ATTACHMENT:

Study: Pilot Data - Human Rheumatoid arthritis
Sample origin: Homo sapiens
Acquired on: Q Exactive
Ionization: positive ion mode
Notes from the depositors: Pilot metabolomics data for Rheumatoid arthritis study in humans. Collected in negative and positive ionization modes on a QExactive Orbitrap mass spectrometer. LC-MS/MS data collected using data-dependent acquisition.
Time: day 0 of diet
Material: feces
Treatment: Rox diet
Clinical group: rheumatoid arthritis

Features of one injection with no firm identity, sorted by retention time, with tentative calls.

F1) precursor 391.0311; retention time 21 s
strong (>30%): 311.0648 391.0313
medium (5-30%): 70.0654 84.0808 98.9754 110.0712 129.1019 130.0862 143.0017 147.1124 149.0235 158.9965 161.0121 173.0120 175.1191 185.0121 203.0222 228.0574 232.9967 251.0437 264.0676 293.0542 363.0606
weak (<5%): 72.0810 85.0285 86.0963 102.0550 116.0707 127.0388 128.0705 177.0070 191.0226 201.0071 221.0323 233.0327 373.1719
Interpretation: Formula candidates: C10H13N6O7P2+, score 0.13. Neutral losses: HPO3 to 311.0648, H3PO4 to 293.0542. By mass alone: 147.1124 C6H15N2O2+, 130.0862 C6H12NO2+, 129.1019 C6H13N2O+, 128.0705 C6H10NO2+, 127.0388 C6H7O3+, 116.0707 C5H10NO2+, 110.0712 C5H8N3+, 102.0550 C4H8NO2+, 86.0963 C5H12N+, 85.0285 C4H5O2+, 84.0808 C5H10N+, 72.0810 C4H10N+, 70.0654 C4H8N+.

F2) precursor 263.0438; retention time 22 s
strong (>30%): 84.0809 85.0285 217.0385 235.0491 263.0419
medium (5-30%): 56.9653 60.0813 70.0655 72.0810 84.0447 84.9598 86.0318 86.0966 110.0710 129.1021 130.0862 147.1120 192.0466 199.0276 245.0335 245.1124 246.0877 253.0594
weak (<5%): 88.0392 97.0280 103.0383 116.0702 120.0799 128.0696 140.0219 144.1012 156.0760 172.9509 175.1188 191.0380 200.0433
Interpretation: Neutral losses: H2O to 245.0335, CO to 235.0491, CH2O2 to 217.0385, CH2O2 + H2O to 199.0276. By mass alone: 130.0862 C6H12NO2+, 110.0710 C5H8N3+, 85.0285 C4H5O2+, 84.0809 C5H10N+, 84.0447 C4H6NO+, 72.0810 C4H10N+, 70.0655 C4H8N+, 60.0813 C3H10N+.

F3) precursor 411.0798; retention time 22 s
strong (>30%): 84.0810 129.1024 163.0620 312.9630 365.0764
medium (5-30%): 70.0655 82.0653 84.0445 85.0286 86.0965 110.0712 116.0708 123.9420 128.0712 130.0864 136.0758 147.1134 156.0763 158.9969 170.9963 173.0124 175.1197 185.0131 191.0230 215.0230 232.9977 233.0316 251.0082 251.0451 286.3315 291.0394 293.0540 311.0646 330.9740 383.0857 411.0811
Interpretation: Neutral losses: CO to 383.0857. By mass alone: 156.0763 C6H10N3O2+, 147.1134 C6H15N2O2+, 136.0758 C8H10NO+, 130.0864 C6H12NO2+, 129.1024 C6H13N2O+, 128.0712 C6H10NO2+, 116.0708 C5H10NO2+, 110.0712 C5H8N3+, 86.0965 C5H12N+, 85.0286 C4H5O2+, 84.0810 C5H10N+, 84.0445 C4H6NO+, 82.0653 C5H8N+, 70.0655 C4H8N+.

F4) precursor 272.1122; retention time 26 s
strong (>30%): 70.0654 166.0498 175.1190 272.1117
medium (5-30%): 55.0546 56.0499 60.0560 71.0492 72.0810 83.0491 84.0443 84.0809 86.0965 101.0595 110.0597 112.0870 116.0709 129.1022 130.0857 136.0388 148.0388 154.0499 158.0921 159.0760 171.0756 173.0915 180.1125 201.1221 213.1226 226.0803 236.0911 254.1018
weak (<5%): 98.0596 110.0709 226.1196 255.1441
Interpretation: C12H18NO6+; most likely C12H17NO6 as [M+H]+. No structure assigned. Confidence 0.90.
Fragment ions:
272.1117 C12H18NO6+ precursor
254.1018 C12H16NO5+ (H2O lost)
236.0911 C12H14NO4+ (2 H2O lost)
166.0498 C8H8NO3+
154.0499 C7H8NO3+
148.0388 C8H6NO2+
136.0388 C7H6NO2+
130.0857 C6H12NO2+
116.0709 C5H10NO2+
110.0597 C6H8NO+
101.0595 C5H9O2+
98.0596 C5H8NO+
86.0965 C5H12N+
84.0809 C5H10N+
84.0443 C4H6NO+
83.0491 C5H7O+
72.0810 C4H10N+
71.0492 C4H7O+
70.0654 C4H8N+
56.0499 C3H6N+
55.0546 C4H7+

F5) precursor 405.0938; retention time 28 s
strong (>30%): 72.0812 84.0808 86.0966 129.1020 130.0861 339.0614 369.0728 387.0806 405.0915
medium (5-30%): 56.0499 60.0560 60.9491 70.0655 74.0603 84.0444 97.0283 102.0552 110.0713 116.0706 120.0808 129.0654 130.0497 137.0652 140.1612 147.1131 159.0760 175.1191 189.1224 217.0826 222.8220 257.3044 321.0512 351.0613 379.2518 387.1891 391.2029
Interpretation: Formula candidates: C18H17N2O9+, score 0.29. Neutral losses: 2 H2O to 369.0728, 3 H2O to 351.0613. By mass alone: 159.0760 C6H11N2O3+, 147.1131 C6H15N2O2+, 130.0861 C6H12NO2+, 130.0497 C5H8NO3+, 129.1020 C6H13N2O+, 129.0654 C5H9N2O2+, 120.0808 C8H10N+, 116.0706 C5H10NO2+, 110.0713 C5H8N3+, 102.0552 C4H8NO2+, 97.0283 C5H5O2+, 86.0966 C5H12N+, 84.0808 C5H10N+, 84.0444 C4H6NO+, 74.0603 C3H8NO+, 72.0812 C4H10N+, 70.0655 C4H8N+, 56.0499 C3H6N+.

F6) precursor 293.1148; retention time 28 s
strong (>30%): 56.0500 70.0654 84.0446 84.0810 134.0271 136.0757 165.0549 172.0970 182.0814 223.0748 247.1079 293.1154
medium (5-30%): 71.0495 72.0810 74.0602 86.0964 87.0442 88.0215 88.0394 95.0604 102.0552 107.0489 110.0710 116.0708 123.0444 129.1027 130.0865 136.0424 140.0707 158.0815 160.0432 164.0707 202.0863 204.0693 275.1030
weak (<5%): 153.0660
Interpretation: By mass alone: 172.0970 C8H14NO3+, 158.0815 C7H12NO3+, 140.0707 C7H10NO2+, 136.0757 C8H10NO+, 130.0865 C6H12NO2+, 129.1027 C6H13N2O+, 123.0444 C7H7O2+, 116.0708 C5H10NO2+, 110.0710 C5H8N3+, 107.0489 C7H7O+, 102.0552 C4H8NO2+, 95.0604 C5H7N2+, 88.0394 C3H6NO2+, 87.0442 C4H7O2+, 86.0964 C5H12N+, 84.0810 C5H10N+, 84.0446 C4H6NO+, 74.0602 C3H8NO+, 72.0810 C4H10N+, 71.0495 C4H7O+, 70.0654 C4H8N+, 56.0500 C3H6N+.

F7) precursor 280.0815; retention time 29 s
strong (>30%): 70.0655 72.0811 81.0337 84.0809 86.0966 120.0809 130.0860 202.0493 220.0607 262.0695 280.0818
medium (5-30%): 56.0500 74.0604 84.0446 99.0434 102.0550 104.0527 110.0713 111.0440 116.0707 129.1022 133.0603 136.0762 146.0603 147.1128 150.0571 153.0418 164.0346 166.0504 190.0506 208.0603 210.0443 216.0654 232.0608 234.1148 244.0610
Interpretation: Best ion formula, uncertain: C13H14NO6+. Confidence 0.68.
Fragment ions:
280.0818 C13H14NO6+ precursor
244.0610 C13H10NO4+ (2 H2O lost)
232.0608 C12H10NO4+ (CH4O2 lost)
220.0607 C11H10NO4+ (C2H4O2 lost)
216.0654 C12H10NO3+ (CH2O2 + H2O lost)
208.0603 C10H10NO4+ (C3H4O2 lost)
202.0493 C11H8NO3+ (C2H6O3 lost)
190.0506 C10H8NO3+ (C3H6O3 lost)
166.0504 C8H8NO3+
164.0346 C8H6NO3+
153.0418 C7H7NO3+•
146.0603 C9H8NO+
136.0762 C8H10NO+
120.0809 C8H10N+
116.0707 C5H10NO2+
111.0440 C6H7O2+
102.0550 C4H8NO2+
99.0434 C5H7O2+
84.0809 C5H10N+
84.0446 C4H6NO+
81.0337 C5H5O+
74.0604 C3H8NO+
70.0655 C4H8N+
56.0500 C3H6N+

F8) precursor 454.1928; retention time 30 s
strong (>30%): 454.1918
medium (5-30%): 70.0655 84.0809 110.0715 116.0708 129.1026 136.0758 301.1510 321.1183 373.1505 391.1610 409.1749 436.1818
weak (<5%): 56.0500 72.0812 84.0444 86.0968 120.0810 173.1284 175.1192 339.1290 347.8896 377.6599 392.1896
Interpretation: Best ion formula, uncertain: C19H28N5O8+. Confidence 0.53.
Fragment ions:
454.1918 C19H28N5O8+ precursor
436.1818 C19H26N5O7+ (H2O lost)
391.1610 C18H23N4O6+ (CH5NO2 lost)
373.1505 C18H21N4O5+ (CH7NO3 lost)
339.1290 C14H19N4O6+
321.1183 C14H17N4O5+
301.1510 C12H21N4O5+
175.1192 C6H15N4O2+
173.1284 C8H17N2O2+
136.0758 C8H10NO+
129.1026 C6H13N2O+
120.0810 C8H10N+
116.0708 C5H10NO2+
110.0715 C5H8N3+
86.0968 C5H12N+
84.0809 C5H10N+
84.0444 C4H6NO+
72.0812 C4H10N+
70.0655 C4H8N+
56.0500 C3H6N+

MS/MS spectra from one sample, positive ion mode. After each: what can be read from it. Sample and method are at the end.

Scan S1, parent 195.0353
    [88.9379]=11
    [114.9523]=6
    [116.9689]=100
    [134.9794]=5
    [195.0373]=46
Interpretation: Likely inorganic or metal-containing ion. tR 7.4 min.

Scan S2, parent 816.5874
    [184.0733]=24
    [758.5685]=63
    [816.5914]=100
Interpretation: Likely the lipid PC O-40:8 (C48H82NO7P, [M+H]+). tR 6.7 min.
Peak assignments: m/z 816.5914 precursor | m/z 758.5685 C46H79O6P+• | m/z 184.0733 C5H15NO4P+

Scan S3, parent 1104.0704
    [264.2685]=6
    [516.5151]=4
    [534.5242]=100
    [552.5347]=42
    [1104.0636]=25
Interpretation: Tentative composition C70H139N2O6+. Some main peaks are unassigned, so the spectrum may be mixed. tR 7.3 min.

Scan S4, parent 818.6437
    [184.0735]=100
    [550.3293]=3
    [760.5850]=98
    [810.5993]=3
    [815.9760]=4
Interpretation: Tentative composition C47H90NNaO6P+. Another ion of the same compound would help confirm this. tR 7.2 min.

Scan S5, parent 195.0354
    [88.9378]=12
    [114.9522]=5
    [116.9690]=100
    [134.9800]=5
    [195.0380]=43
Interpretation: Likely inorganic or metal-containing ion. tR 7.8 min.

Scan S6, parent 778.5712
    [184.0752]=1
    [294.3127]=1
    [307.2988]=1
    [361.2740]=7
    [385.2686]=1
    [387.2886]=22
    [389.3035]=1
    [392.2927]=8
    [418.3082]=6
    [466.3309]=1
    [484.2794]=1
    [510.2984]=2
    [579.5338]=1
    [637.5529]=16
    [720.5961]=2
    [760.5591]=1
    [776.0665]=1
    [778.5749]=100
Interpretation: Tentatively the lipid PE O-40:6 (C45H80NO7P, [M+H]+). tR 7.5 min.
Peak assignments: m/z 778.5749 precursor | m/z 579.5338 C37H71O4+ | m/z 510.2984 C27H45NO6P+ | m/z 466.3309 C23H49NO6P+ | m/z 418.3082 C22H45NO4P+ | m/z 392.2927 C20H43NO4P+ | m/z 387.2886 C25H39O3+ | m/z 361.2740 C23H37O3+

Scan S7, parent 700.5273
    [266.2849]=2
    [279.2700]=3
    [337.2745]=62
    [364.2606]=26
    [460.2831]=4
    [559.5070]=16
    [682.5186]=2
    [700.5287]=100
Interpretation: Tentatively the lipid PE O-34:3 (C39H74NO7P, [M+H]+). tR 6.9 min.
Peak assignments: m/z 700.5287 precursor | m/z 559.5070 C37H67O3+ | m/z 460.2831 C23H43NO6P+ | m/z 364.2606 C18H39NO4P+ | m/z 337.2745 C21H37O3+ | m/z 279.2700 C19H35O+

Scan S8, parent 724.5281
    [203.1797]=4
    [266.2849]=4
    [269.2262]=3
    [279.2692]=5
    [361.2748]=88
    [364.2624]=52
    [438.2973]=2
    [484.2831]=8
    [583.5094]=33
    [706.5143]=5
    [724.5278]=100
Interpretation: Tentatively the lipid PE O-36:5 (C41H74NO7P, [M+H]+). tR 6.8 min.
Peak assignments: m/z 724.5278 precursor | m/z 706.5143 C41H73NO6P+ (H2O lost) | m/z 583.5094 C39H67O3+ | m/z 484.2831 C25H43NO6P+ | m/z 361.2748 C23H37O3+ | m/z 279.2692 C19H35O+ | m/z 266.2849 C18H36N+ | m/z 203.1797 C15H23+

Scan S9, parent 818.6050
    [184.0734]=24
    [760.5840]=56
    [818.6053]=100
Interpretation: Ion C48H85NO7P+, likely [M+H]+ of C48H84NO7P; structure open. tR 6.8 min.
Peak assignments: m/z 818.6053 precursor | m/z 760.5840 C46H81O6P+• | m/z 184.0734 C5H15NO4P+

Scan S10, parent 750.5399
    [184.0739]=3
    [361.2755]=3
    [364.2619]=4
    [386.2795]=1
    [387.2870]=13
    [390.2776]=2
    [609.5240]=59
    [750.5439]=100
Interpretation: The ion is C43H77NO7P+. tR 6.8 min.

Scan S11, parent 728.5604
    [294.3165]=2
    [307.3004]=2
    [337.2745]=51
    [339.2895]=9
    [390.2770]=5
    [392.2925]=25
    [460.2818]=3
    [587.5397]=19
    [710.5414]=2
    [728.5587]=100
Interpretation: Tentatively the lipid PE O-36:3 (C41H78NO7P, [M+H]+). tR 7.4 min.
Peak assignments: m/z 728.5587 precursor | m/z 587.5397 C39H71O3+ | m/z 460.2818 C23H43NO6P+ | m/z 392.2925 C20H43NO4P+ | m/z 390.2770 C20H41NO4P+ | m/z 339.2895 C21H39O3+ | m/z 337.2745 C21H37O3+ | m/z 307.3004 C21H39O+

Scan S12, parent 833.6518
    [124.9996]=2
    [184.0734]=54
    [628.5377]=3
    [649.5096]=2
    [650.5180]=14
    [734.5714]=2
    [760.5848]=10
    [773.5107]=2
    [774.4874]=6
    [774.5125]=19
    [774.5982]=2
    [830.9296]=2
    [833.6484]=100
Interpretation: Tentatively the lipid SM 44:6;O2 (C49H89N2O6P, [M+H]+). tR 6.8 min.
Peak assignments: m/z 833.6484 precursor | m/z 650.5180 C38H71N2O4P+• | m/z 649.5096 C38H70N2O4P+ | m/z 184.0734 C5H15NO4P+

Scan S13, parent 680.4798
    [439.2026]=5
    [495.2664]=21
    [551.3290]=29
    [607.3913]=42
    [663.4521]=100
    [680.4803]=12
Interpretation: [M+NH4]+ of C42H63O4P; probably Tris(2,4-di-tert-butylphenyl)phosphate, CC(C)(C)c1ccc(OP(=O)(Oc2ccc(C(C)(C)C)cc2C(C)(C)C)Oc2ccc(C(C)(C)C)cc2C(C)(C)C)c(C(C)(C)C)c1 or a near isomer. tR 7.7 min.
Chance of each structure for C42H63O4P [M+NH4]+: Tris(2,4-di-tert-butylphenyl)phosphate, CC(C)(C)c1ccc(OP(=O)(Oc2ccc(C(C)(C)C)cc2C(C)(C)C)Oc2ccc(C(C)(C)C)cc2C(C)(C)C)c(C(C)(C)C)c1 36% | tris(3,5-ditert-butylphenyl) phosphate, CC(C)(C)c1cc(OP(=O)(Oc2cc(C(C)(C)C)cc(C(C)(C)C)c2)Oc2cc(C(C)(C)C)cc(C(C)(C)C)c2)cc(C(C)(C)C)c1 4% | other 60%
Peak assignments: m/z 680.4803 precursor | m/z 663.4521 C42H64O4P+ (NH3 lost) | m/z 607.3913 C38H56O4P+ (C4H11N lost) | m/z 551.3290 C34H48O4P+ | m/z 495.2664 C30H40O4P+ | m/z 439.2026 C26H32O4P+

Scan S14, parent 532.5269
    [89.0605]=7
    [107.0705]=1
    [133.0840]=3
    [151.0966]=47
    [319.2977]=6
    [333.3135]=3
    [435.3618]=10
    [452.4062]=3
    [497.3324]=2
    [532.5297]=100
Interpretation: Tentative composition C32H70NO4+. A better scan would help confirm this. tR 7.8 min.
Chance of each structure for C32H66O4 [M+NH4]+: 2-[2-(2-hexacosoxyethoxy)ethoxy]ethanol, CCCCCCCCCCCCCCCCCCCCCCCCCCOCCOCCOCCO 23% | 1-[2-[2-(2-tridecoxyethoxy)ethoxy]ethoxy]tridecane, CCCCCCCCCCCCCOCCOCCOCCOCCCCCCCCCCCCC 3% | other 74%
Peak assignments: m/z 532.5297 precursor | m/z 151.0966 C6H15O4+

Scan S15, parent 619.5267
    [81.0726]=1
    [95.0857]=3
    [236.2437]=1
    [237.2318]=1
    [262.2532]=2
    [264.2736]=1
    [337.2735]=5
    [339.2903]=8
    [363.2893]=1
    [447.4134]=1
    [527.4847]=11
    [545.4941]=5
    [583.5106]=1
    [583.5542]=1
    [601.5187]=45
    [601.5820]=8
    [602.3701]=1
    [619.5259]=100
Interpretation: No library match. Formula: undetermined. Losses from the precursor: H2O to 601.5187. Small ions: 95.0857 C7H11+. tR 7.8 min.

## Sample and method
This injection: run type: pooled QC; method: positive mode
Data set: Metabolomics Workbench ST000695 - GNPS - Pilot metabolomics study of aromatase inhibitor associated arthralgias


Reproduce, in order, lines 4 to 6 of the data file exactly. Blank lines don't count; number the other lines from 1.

Ionization: positive ion mode
Notes from the depositors: Pilot metabolomics data for Rheumatoid arthritis study in humans. Collected in negative and positive ionization modes on a QExactive Orbitrap mass spectrometer. LC-MS/MS data collected using data-dependent acquisition.
Time: day 0 of diet